The superhero tide isn’t ebbing any time soon. Year after year, we see new adaptations of comic book properties arrive on every screen we have access to. From familiar names to relative unknowns, viewers are being bombarded by some new hyper-powered being or other. Valiant entered the game this March with their live-action adaptation of Bloodshot. Starring Vin Diesel as the titular anti-hero, the film has received middling reviews.
As a society, there is a need for hope, especially in the current climate we live in. Hope for many of us comes in the form of escapist entertainment, such as superhero fare. But why do so many of our heroes look alike? Not literally, of course, but the general aesthetic of an actor playing a superhero is the same. We still veer towards the muscular man that exudes an archaic sense of masculinity – Bloodshot doubled-down on that trope. Women, on the other hand, are the slender definition of femininity but can pack a punch. The only female character of note in Bloodshot epitomized this tradition. There is nothing wrong with either of these looks. The problem lies in that being the only look that a superhero should have.
Despite the lukewarm response to Bloodshot, lead actor Vin Diesel is keen for the film to launch a Valiant Cinematic Universe. Expansive universes have become the determining factor for many franchises but Valiant has more than just the character roster to make it possible.
Valiant has an ace up its sleeve that its big-name comic book competitors do not—a plus-size superhero who has headlined her own series. Neither DC Comics nor Marvel has ever introduced such a character, and no, Thor’s transformation in Avengers: Endgame doesn’t count. Thor’s weight gain was written for shock and laughs, and he was played by the muscular Chris Hemsworth, who wore a fat suit. Thor is treated poorly by his fellow Avengers, suggesting to viewers that if you bumped into Rocket Raccoon and Tony Stark in real life, they’d mock you for your size. That’s not the kind of representation all plus-size viewers are looking for.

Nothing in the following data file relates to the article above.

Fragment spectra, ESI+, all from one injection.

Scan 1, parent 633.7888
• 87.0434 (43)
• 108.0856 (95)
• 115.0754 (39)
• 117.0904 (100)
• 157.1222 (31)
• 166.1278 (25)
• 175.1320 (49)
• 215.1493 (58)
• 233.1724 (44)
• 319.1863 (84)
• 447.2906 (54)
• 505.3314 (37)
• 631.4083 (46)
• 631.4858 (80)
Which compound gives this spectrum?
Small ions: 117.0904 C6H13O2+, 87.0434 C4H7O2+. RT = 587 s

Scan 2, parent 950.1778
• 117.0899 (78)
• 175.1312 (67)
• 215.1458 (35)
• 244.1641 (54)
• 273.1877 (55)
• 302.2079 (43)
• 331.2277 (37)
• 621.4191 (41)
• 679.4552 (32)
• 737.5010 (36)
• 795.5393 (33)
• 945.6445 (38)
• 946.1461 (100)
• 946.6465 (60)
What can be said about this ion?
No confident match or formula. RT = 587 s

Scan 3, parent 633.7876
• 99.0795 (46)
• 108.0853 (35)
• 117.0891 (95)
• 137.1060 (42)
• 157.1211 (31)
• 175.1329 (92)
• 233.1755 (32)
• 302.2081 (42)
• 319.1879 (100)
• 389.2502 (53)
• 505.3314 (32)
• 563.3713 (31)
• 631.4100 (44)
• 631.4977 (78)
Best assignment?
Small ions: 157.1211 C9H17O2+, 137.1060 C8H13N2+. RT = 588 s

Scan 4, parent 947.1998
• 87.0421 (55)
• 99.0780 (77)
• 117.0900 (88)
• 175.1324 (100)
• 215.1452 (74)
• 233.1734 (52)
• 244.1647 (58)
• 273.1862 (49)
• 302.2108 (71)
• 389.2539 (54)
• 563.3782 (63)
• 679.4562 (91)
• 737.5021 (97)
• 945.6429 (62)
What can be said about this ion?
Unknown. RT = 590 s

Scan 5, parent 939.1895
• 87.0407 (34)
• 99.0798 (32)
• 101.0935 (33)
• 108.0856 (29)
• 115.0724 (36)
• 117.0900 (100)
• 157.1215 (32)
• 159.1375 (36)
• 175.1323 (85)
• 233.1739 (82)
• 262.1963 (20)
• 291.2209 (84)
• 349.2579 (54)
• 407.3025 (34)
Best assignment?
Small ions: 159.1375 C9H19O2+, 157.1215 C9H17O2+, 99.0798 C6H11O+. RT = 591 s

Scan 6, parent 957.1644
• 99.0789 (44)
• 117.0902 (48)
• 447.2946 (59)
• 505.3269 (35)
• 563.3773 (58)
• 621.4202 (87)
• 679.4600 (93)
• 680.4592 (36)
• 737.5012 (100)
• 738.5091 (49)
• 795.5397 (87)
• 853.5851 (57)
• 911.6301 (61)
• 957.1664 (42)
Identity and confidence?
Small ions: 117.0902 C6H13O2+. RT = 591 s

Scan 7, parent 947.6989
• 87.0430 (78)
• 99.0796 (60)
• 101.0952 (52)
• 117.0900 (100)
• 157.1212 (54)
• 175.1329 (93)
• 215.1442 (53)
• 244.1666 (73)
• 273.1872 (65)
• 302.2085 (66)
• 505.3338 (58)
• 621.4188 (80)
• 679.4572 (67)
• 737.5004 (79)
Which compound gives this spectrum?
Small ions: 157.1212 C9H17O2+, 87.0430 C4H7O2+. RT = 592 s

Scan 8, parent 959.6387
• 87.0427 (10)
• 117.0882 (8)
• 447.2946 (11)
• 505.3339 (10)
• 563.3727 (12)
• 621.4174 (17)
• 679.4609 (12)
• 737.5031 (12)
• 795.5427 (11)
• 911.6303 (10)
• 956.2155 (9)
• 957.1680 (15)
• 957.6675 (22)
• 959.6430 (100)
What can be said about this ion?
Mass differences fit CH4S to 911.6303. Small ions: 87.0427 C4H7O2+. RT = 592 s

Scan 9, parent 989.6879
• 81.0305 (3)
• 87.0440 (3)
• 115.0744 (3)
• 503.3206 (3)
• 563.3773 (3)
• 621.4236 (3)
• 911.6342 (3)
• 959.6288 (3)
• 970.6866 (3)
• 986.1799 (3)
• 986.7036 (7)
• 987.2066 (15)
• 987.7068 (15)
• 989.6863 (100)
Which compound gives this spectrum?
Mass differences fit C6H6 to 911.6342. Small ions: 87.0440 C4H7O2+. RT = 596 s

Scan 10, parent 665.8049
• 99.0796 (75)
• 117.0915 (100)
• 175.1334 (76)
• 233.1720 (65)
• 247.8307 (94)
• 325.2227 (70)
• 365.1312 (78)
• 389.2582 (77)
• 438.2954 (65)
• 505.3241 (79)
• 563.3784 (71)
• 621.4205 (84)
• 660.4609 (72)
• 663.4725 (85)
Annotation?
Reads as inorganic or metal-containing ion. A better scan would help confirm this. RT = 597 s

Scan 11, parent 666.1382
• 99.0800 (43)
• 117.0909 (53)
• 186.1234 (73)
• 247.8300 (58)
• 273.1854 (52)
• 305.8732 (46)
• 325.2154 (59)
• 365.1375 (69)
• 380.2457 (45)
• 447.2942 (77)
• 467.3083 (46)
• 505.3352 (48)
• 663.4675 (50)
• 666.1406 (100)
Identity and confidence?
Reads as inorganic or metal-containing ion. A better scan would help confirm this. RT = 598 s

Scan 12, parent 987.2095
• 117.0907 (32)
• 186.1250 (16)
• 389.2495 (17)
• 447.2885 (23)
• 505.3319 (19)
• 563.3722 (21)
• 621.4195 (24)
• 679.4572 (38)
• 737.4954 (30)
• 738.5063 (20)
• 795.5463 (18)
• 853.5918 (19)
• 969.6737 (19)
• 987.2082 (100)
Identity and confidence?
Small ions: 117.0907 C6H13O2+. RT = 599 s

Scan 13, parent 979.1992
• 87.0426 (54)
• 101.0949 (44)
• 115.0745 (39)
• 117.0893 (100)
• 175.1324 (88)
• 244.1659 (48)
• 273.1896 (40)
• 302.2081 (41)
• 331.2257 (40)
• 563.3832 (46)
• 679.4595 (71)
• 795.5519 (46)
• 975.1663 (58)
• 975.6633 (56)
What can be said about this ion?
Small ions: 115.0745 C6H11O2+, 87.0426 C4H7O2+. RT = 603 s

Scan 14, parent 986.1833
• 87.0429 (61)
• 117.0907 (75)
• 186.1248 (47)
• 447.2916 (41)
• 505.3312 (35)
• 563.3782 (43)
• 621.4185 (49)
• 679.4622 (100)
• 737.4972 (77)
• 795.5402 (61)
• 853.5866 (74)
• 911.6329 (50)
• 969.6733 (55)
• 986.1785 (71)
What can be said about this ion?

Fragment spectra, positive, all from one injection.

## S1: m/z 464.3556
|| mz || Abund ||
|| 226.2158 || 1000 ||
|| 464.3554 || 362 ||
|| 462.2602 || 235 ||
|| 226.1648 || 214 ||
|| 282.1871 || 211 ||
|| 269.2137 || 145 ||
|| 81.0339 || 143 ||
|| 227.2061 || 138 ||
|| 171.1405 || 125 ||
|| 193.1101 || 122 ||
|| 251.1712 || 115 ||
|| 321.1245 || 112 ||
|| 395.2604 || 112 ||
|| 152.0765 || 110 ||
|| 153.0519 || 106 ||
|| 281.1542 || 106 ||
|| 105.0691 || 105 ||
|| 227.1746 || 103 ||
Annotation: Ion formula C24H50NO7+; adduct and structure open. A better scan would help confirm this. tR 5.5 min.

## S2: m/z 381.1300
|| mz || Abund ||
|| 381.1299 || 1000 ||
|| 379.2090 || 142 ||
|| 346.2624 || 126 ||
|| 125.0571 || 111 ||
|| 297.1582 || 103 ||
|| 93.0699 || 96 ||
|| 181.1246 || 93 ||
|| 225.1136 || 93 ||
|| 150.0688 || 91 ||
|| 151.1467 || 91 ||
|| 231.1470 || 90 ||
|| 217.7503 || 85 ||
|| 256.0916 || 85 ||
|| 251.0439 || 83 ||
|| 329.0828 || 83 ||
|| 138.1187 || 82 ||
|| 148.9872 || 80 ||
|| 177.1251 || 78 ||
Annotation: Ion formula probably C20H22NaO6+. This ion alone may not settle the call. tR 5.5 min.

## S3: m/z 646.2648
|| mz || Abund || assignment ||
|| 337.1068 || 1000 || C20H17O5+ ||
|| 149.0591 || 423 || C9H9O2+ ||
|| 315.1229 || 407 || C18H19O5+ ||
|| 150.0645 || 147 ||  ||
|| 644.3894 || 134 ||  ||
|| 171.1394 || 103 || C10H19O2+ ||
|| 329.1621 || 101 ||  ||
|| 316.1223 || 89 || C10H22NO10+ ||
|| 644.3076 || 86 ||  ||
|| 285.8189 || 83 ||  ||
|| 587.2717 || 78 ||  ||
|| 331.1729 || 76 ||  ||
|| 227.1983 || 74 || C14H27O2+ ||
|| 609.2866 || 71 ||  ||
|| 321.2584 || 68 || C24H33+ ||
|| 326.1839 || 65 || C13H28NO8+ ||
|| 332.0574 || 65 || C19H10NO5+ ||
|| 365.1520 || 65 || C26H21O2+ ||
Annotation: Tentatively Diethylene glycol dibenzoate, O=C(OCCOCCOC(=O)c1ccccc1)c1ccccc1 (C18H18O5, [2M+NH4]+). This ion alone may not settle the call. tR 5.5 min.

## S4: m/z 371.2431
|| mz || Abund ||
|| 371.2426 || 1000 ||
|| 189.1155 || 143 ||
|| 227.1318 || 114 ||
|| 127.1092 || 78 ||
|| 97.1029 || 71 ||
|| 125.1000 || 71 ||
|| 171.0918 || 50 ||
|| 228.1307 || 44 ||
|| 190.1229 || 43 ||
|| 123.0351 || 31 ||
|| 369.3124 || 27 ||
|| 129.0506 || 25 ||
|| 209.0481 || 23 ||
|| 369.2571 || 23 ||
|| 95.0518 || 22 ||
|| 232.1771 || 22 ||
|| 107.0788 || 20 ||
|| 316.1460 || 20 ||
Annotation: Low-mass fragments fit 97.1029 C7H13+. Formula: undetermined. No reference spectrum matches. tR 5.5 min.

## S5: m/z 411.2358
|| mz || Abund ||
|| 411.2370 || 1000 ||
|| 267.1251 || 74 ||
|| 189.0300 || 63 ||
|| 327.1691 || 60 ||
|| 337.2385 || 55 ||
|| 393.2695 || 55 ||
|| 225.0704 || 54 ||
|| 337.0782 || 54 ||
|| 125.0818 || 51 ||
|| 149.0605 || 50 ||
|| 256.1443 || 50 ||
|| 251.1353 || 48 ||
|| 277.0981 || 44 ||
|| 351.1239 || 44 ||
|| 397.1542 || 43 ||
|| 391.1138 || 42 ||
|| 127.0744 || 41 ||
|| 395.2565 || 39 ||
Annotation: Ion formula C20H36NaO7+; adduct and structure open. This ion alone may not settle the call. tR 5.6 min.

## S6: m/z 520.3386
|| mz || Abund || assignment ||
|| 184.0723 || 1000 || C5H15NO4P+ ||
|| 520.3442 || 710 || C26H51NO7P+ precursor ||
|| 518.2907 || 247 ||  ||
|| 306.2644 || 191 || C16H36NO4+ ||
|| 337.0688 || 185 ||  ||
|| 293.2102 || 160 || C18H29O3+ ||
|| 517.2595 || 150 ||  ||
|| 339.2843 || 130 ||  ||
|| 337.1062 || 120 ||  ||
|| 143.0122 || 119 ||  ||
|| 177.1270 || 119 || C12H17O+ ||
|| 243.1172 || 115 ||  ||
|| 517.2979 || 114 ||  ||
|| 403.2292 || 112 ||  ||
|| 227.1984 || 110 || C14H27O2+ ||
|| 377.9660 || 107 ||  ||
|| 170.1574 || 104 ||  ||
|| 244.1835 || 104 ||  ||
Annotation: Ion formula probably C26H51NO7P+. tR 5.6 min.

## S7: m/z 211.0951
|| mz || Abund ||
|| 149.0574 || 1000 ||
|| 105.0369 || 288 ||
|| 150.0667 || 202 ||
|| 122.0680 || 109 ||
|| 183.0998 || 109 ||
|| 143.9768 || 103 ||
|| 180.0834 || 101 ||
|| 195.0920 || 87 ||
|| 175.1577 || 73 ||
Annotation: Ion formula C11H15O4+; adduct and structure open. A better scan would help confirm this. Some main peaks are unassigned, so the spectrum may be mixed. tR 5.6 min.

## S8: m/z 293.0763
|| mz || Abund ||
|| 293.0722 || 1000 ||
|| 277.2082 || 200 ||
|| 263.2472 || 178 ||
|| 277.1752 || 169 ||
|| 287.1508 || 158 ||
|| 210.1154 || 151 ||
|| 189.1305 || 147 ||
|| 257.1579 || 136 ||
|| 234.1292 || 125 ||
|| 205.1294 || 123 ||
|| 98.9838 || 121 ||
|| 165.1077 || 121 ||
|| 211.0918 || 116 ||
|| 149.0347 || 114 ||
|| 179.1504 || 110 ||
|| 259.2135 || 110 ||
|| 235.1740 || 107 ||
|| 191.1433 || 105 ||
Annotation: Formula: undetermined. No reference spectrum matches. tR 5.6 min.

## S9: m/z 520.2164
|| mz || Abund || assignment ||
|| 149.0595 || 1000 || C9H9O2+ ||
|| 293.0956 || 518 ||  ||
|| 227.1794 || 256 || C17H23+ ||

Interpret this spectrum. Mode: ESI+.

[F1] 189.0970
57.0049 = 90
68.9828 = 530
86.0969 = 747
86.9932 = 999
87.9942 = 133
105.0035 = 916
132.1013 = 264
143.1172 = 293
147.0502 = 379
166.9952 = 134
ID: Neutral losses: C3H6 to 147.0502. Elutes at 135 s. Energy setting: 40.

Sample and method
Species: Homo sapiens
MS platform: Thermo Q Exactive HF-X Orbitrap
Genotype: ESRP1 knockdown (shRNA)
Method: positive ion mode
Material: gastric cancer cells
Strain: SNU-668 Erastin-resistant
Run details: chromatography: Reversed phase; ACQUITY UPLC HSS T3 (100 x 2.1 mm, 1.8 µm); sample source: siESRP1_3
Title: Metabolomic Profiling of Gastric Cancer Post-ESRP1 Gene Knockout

So far, the only plus-size characters we’ve seen in superhero films have been Jacob Batalon’s Ned Leeds in the Marvel Cinematic Universe Spider-Man films, and Julian Dennison’s Firefist in Deadpool 2. We also briefly saw Etta Candy (Lucy Davis) appear in Wonder Woman. Somehow, fat-rep on the small screen is even worse.
Long before Bloodshot was even mentioned, Faith ‘Zephyr’ Herbert was supposed to make her way to the big screen. Faith, who debuted in the Harbinger comic series that introduced the characters of the Valiant Universe, is a psiot with the ability to fly, hence her codename Zephyr. Her telekinetic powers can be moulded into a ‘companion field’ to engulf her allies, making Faith a hero of action and protection.
Like many superheroes before her, Faith lost her parents in an accident when she was a child. Raised by her grandmother, Faith escaped into the world of pop culture that her parents had introduced her to. Reading Faith is like looking in a mirror – she is a geek like the very fans reading her books.
Faith’s greatest desire was always to be a hero and she grabs the opportunity to unlock her psiot powers at the Harbinger Foundation, despite the possible risk to her life. She comes out unscathed and immediately strives to save people. She does all this while being fat and never doubting her abilities because of it. It’s who she is; Faith doesn’t have to think about her size every second she’s alive.